It’s hard to find a blazer for an eleven-year-old. I guess that style went out with Facts of Life and their school uniforms, and Cammie’s navy blue sleeves were too long. But Hillary’s outfits weren’t perfect either. Ben secured his wig with some model car glue and wore an old tie of mine, which took us forty minutes with a YouTube video to get tied right. Lily came down the stairs in her ballerina costume from Halloween. “Lillian” I said, “that’s not really proper for a debate.”
“But, Daddy, I need to show my soft side.”
Sonja showed up on the stoop in a black chiffon cocktail dress. She must not have owned a suit. Only being in the States for six months probably made it hard to understand fashion. I set Cammie’s Mr. Mike on an upturned steamer trunk full of Eliza’s genealogy rosters that I was getting ready to give to Goodwill.
I had taped together three new and oversized (supposedly for fine china, marked fragile all over the outside) moving boxes and stood them upright (yes, we were going to have to move soon) to make podiums. Or is it podia? Each of my children was ready with a piece of paper on the boxes’ tops, Lily’s written in crayon. I set a bottle of water on each of their boxes. I screwed my phone into a tripod and pushed “play” on the video button.
With vocal flourish, I said, “Greetings, candidates. Welcome! Lillian Fiorina, let’s start with you. Your face has been called ready for a Halloween mask. How do you react?”
“I like Halloween. I promise to make it a national holiday.” Lily looked at me and seeing my frown, grasped her Barbie and added, “I have thick epidermis.” To demonstrate, she raised her plump arm and pinched a wad of skin near the armpit. Epidermis? She was only seven!
Ben, not waiting for a question, said, “I, as a tycoon moguleer, believe Lillian’s skin can’t be thick enough for running the United States. This beloved country that should be Mexican-free.”
“But, Dad, you said to make it realistic. He’s said worse than that.”
“Okay, okay, but just don’t repeat that at school.”
“No way, Mr. Moderator,” he said, using a low voice. The yellow yarn was starting to droop down across his eyes. “If I did that,” he suddenly shouted, jamming his index finger in the air, “I’d surely be gang-banged, as my school is half-Mexican, which brings me to my next point.”
“Ben! Where are you getting all this?”
Sonja put a hand over her mouth, I hoped in recognition of humor, and not alarm.
Cammie didn’t give him a chance to answer. “We don’t need to hear your next point, Mr. Trump,” she yelled, her face turned to Ben. “You, Bankruptcy Lord, who doesn’t know the difference between Hamas and Hezbollah!” I guess we had watched that interview. She went on. “You’re a traitor to Americans everywhere, you are the one percent, and we hate you, even corporate sleazebag Fiorina over there hates you. It’s one thing she and I agree on!” Ben and Cammie had always been close, and I could see his eyes starting to water.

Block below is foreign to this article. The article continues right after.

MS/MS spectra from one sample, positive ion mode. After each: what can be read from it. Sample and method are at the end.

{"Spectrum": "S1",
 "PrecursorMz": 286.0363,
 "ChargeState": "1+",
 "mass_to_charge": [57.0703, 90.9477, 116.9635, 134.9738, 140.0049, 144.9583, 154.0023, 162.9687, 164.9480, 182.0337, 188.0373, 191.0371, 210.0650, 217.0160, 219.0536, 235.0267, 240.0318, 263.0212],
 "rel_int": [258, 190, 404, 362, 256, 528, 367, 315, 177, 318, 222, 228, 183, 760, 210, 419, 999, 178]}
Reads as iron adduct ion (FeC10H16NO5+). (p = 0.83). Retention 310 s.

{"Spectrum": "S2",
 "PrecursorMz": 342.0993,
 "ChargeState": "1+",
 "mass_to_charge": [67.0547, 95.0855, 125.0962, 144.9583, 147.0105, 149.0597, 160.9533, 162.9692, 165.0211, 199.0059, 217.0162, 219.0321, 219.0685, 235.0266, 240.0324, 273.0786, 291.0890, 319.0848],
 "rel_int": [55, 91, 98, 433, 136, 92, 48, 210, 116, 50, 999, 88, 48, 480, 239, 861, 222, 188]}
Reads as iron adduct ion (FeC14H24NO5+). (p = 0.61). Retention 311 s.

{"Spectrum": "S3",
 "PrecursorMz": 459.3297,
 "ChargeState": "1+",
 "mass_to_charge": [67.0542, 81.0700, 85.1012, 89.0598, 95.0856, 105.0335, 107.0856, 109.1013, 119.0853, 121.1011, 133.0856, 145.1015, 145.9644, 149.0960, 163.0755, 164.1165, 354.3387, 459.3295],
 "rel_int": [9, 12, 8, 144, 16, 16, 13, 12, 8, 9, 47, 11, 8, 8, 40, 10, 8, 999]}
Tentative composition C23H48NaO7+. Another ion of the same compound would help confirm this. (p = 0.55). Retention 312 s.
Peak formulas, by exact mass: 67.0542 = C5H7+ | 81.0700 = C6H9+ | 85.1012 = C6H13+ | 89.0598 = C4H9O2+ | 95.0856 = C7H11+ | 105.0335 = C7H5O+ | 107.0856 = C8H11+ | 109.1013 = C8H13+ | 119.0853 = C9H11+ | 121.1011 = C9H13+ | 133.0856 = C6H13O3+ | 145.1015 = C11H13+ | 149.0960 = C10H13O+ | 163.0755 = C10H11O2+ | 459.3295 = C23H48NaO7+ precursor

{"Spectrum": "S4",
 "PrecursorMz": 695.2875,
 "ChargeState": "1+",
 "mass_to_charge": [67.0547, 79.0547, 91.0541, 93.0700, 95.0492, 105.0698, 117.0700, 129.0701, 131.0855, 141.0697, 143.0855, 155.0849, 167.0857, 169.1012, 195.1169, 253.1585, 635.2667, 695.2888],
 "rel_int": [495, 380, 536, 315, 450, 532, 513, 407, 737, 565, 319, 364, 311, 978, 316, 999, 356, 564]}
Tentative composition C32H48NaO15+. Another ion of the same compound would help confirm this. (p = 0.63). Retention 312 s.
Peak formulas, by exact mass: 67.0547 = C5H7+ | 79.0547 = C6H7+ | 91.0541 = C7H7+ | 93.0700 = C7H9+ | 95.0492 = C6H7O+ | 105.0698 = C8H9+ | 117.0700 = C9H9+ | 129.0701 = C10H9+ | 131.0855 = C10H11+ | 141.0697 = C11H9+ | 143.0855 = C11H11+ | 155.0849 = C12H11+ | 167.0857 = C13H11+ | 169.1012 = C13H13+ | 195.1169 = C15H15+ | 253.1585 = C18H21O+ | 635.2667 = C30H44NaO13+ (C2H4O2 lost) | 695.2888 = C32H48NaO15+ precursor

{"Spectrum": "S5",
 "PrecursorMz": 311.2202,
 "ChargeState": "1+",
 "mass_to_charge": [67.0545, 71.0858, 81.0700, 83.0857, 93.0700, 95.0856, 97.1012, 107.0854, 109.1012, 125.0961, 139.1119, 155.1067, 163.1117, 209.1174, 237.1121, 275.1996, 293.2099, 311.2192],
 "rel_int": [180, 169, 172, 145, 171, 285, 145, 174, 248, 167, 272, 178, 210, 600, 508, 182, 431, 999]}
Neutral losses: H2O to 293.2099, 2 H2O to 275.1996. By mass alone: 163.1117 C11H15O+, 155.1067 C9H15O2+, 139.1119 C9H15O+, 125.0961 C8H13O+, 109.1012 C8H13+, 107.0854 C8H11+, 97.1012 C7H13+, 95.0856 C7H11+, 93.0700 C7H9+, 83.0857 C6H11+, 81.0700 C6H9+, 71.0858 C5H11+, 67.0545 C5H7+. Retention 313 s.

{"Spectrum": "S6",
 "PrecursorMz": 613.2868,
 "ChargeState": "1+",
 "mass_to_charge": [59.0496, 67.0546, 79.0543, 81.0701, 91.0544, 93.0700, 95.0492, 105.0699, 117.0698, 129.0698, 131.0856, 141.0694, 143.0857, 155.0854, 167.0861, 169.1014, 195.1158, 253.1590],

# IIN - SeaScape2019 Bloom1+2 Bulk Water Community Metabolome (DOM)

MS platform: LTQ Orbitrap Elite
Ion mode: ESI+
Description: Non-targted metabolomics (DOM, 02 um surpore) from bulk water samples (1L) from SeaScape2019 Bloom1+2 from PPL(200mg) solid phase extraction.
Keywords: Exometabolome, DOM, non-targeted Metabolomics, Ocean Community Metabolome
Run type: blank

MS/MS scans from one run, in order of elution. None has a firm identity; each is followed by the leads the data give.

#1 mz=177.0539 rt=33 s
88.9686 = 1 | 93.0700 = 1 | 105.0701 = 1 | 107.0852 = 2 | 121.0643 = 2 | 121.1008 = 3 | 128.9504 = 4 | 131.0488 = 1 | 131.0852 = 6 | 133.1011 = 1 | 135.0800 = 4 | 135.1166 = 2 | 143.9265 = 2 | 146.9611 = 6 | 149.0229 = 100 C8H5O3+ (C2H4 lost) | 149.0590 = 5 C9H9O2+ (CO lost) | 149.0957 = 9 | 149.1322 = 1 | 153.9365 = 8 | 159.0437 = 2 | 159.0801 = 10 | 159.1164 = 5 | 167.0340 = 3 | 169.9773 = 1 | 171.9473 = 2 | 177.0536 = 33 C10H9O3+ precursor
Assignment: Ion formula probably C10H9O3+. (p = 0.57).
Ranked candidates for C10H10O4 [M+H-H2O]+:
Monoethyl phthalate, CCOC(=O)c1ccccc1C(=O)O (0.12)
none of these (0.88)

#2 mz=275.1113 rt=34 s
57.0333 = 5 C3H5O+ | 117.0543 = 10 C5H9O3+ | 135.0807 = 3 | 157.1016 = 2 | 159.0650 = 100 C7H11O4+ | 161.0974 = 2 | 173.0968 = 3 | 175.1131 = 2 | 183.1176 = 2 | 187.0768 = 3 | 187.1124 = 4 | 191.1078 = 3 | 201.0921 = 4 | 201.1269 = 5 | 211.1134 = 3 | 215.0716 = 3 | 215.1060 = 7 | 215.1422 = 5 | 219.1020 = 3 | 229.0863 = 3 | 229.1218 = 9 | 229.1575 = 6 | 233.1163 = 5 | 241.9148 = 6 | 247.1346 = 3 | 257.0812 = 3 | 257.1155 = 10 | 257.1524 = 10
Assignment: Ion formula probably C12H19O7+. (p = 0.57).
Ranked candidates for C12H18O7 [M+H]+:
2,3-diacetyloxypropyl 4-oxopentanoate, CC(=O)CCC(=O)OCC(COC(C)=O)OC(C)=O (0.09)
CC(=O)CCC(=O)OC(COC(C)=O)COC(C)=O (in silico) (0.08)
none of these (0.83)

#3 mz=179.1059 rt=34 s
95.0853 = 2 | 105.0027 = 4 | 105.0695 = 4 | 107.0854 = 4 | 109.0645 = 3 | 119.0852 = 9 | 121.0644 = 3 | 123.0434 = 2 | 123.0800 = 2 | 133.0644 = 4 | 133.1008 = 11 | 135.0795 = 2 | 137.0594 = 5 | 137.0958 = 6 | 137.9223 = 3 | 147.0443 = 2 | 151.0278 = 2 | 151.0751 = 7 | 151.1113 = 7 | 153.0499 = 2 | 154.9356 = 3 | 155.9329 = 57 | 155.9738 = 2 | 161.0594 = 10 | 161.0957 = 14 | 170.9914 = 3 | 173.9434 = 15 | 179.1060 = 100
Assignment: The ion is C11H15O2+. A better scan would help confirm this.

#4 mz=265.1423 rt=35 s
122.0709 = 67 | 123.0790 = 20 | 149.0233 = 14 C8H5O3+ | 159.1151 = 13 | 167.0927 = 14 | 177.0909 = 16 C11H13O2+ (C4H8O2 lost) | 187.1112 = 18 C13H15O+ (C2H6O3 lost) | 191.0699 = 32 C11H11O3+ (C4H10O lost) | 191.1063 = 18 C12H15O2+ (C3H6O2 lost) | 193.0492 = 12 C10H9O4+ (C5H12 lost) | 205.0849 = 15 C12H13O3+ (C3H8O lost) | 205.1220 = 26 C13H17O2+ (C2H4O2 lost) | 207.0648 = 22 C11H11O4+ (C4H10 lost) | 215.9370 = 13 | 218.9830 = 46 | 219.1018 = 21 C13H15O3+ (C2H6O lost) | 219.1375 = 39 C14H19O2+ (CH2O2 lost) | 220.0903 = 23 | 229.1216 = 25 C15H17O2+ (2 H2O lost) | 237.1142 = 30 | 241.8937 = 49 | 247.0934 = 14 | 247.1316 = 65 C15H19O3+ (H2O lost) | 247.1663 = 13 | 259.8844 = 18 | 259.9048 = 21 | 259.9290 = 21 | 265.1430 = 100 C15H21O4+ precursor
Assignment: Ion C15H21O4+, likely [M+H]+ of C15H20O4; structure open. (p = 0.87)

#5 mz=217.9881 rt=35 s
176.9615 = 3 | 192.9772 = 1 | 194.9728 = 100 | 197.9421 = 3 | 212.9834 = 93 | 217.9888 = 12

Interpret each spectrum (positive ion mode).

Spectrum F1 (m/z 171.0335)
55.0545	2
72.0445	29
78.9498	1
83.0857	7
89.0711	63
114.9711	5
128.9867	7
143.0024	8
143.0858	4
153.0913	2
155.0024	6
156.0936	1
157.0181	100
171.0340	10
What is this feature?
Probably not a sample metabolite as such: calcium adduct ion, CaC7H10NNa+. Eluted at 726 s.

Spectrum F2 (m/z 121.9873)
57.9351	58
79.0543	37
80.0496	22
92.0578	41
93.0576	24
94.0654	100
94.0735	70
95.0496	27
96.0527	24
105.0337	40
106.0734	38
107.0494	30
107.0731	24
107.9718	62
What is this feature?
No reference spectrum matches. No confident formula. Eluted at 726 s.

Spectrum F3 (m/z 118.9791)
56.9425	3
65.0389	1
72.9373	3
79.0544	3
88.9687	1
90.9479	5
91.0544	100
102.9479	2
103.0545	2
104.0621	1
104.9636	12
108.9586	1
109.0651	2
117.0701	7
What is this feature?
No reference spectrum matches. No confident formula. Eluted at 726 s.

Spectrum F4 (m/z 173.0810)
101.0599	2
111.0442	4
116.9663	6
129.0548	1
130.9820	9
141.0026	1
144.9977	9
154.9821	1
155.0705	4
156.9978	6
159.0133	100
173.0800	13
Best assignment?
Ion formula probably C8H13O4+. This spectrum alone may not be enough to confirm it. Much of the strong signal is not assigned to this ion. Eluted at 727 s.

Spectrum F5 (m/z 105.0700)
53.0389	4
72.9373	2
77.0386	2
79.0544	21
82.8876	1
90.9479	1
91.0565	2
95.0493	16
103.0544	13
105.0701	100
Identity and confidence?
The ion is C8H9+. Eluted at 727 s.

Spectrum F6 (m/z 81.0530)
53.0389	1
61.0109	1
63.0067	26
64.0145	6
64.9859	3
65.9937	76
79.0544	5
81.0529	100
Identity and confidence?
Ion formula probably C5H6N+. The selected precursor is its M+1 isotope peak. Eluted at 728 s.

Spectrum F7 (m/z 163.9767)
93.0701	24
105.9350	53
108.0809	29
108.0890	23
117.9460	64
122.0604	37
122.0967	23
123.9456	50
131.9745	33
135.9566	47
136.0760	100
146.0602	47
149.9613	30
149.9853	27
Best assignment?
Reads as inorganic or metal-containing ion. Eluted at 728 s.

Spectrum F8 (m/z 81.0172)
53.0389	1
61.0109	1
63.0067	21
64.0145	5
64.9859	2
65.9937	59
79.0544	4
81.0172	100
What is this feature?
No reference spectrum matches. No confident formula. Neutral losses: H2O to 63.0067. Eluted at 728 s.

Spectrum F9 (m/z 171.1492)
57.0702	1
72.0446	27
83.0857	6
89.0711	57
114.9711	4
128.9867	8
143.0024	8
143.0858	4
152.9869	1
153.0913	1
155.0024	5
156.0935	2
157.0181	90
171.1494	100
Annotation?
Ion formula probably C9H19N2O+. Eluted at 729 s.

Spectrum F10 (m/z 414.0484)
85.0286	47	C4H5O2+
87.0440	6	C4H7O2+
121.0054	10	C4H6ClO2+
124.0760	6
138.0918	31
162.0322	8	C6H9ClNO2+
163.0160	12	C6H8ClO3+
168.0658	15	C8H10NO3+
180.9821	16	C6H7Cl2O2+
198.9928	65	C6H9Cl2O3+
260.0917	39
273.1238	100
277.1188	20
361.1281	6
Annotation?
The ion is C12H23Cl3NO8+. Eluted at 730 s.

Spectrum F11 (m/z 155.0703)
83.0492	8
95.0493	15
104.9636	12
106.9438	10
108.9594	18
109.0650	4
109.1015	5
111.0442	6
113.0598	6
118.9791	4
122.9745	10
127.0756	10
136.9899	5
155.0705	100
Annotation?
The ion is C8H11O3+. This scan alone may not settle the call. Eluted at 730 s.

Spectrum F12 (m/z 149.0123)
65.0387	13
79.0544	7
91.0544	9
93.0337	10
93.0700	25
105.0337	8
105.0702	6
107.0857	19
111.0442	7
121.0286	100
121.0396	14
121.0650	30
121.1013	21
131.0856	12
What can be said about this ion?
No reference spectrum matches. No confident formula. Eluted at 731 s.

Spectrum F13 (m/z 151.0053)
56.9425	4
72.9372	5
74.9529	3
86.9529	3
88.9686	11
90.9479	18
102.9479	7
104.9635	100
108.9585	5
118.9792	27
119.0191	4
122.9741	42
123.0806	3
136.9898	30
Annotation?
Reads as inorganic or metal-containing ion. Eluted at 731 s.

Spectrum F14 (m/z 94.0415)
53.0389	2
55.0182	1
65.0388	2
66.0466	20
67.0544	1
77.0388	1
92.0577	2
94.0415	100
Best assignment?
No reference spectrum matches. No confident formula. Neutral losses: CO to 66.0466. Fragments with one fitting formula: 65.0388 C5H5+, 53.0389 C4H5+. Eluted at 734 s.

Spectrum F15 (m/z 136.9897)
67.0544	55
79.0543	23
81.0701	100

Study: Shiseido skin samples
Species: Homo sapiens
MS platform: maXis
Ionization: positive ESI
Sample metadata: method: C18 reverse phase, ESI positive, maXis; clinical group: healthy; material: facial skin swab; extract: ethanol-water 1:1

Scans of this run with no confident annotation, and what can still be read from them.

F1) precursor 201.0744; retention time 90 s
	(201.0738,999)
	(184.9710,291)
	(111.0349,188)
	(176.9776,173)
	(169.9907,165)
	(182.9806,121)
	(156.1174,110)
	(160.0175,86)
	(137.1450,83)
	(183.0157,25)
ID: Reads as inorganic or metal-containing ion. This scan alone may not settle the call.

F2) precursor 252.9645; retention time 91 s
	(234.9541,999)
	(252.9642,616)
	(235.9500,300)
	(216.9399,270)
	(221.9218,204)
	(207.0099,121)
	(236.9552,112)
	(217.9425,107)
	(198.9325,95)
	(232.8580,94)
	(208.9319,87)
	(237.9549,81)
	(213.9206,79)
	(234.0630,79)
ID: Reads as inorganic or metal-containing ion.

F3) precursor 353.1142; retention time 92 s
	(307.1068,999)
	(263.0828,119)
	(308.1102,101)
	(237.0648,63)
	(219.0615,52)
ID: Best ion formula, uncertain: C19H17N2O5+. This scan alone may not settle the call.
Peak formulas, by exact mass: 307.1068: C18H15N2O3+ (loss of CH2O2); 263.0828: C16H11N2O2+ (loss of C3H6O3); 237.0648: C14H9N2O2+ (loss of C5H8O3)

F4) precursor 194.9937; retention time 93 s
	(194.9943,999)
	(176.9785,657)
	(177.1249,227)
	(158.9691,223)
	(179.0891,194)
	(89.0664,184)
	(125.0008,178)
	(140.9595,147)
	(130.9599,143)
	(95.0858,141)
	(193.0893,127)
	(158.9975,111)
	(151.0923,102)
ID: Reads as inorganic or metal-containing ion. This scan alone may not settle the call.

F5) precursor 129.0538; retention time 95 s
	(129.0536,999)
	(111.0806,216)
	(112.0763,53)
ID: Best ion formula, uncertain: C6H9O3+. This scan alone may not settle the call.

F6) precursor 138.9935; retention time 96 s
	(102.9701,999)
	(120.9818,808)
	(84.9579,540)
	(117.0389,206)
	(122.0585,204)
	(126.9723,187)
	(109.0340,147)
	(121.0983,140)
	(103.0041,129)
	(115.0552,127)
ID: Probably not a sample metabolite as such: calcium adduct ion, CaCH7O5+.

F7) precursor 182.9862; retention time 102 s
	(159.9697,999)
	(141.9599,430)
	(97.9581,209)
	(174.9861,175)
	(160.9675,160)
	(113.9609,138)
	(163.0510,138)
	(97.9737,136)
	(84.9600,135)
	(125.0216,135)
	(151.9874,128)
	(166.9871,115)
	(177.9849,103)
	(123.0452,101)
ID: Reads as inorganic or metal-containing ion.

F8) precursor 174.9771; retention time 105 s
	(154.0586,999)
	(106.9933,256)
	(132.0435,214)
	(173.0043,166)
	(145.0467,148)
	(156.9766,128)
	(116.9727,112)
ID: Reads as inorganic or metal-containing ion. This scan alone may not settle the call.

“Don’t call me names!” Lily screeched, leaning across Ben to yell at Cammie. “It’s not proper! I’ll have my teeth fixed, I promise!” Then she gave the audience a big smile and did an untrained pirouette. “This is my softer side,” she said, to Sonja in particular.
Ben was really crying now. “I don’t want to play this stupid game!” he said, gripping the yarn and steel wool to rip the wig off, then howling in pain.
“Oh no!” Lily said, upon seeing the dots of blood come through his real hair. She worshipped Ben, now putting her arms around his neck, herself starting to cry. Cammie grabbed onto his right arm as if she couldn’t stand up without him.
Sonja stood quickly, unsmiling, and straightened her chiffon that was doing a static dance with her slip. “We say thees is over Tom! Should be!” Though her accent always gave a sternness to anything she said, her tone was fierce. I imagined Sonja living through the harsh Russian winters, grateful for a fur hat. She walked over to the candidates and put her arms wide enough to embrace all three, who willingly went into her midsection, Ben slobbering on her dress. I was afraid to meet her eyes. Maybe some vodka would calm her down. Calm us all down. We could sit around the kitchen table and play Monopoly, which had its share of capitalist intrigue. Bartering was one of my honed skills. Ben would be the racecar. Cammie was always happy if she got the light blue properties, because we’d been to Vermont once. If things went well, maybe I’d consider the Cartoon Channel, just this once.